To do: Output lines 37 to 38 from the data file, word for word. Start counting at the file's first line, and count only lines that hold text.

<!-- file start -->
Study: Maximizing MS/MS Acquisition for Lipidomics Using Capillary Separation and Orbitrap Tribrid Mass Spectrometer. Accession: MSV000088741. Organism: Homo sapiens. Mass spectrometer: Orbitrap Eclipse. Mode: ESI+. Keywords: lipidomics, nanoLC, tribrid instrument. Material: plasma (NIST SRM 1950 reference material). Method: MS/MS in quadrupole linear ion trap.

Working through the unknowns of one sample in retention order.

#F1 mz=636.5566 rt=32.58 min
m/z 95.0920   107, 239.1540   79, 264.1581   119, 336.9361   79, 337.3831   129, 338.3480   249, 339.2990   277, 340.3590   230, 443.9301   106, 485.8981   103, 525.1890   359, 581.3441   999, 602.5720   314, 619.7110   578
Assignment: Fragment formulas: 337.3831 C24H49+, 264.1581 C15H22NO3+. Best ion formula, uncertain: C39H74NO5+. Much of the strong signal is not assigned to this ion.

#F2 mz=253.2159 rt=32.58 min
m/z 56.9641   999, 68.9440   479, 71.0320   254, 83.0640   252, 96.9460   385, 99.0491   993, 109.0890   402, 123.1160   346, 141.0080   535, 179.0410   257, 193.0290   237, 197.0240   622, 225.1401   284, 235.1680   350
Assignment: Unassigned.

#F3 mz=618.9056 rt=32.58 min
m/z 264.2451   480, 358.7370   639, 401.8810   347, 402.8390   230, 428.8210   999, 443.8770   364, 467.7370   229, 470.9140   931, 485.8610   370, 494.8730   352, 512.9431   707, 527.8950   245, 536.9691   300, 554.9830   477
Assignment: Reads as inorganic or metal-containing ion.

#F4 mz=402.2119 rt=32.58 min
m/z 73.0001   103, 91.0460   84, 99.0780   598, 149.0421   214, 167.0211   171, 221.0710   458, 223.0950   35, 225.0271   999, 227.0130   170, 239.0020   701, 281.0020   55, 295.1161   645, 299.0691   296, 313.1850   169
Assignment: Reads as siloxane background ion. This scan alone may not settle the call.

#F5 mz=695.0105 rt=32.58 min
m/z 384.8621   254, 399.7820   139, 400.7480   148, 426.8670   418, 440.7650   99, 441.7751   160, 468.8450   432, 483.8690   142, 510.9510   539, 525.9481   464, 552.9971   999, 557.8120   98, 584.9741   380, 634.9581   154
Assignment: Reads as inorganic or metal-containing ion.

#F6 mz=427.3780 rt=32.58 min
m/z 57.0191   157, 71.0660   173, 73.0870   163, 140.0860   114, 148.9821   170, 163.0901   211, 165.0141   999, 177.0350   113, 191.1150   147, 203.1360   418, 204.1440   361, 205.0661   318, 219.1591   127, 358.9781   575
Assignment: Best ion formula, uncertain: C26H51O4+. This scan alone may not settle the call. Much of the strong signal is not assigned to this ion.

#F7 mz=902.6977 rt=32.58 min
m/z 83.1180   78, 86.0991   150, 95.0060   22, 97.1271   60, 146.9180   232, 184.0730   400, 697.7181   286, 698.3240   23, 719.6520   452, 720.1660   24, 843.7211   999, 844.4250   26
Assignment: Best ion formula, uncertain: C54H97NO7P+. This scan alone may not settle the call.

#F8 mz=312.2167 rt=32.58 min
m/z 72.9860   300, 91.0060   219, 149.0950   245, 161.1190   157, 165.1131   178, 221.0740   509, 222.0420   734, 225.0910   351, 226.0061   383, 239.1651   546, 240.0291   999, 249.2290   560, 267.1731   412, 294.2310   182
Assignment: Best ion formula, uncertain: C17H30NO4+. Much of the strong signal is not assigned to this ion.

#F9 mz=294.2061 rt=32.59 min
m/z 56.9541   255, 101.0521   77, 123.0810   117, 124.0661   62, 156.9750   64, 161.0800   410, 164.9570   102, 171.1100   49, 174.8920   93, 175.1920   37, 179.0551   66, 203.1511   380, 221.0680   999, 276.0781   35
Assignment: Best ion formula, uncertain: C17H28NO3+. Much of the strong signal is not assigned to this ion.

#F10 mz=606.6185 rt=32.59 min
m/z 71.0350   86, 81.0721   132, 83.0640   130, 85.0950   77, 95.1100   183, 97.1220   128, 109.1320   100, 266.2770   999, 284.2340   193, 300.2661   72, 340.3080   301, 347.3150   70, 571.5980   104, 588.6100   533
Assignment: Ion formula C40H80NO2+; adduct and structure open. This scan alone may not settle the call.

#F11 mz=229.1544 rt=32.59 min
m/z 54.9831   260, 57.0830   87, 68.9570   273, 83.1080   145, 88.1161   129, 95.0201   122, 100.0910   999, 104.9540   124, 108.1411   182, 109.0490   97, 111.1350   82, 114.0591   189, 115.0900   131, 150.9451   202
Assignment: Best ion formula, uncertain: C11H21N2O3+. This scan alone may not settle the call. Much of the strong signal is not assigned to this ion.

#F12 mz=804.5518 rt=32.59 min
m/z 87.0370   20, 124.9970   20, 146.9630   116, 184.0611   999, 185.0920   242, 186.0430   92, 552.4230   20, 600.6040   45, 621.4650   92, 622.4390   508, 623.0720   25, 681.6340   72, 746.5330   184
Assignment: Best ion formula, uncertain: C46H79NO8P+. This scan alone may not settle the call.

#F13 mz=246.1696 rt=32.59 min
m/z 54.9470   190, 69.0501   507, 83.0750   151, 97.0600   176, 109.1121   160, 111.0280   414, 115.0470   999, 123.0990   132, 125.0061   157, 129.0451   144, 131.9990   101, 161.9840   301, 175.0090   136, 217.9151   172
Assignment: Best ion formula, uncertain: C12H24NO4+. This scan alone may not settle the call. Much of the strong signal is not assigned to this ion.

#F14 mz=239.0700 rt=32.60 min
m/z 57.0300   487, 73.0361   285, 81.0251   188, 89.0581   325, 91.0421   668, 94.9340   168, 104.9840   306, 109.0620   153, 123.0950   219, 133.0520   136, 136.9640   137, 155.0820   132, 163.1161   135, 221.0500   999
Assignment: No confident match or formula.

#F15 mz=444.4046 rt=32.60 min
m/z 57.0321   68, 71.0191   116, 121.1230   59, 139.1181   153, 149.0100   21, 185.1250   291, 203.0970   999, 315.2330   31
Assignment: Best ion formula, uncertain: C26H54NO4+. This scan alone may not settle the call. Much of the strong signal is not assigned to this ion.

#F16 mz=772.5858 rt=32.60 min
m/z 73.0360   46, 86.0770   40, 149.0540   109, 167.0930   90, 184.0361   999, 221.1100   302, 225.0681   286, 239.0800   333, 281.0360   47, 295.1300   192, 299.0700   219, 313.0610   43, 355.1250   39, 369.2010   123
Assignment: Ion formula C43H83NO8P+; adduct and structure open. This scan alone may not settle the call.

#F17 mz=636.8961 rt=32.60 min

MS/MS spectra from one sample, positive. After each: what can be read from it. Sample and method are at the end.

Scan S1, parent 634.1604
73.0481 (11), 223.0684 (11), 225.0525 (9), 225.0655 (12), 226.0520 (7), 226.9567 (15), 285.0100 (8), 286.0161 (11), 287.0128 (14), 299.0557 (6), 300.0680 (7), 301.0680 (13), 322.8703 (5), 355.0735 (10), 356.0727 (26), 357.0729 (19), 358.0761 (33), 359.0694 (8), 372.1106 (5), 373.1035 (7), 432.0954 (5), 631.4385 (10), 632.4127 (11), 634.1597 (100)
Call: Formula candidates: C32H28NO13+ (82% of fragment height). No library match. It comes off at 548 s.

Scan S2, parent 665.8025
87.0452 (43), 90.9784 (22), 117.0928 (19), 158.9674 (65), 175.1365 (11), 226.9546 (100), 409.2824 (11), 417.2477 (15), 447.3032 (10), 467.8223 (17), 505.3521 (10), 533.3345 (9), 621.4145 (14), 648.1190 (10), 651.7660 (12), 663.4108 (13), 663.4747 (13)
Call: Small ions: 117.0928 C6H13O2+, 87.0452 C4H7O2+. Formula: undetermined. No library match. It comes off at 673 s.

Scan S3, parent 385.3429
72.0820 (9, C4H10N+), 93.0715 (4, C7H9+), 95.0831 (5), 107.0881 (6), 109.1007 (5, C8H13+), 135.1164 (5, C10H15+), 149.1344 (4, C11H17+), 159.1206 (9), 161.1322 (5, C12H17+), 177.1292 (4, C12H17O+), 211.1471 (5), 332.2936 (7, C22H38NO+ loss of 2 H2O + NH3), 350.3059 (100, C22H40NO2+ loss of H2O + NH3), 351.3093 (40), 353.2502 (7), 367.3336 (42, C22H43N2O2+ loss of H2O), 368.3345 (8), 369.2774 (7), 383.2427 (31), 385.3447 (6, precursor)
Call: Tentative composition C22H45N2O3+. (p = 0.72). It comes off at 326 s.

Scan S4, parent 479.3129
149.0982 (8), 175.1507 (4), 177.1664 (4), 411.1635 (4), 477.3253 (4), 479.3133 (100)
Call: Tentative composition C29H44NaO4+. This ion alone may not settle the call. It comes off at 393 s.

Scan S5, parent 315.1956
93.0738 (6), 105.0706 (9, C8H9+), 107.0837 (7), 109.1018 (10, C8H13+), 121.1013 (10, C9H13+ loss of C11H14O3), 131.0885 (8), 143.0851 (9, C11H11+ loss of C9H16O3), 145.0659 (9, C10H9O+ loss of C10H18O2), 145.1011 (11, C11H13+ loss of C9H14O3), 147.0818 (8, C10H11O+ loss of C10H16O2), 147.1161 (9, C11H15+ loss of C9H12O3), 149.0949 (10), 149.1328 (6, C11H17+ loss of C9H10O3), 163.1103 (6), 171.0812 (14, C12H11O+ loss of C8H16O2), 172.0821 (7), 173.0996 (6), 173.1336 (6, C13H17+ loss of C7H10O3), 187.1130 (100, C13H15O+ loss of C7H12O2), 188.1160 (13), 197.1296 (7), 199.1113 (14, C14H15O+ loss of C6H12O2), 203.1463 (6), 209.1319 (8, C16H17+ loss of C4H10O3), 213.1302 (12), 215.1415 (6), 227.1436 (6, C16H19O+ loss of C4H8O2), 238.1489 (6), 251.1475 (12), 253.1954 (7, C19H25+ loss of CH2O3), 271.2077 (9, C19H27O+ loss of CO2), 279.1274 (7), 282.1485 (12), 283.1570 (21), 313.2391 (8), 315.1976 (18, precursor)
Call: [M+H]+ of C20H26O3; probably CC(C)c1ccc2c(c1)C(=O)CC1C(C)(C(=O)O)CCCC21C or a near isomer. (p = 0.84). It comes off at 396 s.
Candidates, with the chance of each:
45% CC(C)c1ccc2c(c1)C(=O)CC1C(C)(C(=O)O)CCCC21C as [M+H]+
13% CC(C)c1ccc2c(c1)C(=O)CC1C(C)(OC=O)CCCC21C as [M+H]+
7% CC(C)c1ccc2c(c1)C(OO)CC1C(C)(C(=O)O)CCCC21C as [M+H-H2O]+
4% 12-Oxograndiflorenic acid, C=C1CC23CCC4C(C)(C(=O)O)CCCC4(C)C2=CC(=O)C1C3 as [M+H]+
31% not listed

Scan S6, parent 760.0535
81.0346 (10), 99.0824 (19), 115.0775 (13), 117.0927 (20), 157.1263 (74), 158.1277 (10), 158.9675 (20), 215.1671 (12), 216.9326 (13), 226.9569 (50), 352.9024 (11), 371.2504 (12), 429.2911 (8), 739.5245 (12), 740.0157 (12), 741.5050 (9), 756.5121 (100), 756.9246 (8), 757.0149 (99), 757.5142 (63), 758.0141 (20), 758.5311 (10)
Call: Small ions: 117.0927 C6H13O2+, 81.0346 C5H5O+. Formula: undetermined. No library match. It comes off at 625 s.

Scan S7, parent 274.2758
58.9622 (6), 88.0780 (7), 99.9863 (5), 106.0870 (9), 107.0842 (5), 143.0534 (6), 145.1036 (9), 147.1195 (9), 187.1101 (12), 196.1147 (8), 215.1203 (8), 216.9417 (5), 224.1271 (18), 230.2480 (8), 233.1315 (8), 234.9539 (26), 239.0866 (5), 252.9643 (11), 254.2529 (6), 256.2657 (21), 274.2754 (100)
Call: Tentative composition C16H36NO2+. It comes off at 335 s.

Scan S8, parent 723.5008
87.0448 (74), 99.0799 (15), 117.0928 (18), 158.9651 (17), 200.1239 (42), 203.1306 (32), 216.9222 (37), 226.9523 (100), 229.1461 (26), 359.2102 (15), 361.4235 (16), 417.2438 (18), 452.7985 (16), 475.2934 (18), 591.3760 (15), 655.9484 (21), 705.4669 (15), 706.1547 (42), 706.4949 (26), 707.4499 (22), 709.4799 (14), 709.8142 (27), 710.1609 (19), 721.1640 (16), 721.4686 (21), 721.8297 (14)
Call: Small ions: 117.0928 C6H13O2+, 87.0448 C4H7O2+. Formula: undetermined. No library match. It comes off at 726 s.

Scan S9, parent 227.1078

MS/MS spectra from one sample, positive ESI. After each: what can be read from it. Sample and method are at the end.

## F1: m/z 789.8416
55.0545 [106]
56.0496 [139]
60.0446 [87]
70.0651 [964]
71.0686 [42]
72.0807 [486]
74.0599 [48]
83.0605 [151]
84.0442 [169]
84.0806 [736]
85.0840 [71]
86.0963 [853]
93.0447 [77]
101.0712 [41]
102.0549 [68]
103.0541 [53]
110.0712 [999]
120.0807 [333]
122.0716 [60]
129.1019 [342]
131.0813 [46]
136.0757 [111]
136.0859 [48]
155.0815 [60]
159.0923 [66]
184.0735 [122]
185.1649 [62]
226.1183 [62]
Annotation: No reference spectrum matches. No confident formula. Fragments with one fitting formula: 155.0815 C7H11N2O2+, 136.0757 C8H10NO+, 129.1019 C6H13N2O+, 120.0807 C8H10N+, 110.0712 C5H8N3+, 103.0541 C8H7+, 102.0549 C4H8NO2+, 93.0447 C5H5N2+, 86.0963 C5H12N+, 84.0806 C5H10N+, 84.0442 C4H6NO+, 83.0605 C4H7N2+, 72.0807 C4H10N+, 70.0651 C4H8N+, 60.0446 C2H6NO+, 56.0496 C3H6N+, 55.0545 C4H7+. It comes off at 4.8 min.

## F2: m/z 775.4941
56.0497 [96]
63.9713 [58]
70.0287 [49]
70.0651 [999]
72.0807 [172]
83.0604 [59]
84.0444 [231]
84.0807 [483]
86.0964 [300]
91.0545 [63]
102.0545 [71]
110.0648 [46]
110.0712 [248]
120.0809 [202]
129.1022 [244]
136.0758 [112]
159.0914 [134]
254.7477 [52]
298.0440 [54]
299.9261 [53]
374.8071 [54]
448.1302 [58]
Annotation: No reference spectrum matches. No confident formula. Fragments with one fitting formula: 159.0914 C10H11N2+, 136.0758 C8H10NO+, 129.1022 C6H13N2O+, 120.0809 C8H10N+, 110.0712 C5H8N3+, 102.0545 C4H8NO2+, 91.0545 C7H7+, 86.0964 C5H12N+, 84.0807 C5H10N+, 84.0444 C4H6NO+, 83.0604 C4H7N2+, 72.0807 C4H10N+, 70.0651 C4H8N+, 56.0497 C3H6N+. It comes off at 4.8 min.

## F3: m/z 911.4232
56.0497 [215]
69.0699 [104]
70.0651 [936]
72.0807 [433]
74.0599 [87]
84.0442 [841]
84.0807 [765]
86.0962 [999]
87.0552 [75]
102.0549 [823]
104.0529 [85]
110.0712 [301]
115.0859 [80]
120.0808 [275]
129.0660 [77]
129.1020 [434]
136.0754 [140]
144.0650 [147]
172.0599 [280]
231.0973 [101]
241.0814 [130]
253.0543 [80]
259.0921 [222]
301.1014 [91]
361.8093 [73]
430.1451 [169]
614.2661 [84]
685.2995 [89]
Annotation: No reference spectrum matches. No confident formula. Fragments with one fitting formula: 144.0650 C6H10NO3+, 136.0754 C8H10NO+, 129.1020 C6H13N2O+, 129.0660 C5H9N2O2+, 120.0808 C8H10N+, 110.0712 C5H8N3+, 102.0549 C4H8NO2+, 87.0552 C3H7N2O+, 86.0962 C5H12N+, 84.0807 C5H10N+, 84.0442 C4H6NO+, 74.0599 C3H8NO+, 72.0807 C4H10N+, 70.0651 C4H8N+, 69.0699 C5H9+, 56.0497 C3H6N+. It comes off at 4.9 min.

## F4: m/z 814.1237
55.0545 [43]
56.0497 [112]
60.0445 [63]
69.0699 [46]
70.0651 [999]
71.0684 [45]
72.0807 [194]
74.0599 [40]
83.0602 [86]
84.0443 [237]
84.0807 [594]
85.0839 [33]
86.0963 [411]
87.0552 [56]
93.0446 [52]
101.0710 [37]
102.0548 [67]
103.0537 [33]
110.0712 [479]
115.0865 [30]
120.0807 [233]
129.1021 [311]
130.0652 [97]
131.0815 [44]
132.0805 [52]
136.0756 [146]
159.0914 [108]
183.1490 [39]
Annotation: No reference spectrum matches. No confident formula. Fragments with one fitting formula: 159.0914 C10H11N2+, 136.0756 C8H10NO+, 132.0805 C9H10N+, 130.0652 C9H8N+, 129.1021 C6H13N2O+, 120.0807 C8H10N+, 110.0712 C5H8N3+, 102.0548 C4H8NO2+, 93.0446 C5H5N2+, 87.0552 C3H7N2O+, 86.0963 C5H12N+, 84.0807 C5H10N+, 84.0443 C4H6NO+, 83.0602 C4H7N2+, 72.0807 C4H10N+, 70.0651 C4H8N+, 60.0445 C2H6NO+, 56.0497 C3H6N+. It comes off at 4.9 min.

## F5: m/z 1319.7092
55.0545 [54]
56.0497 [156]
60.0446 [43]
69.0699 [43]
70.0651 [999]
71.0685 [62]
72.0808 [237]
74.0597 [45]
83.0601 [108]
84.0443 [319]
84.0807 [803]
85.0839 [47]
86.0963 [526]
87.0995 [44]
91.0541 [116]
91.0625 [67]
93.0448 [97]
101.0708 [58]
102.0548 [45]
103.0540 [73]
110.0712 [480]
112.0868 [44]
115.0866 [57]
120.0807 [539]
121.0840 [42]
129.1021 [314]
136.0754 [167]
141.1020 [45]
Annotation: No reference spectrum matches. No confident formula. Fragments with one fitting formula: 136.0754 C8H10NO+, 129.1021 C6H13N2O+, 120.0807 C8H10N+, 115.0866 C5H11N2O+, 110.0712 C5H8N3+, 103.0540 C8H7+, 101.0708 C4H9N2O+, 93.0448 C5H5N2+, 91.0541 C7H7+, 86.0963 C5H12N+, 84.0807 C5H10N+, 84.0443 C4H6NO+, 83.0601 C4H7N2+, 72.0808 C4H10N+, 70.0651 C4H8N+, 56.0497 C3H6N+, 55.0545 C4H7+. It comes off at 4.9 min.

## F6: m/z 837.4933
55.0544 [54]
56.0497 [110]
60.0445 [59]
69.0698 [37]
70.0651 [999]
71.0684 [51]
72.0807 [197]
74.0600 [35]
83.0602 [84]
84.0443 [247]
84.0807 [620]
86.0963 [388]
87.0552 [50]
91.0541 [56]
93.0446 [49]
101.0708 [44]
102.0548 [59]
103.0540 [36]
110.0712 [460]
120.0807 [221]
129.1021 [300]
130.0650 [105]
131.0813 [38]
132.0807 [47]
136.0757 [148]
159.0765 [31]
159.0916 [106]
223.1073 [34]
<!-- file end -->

m/z 87.0370   20, 124.9970   20, 146.9630   116, 184.0611   999, 185.0920   242, 186.0430   92, 552.4230   20, 600.6040   45, 621.4650   92, 622.4390   508, 623.0720   25, 681.6340   72, 746.5330   184
Assignment: Best ion formula, uncertain: C46H79NO8P+. This scan alone may not settle the call.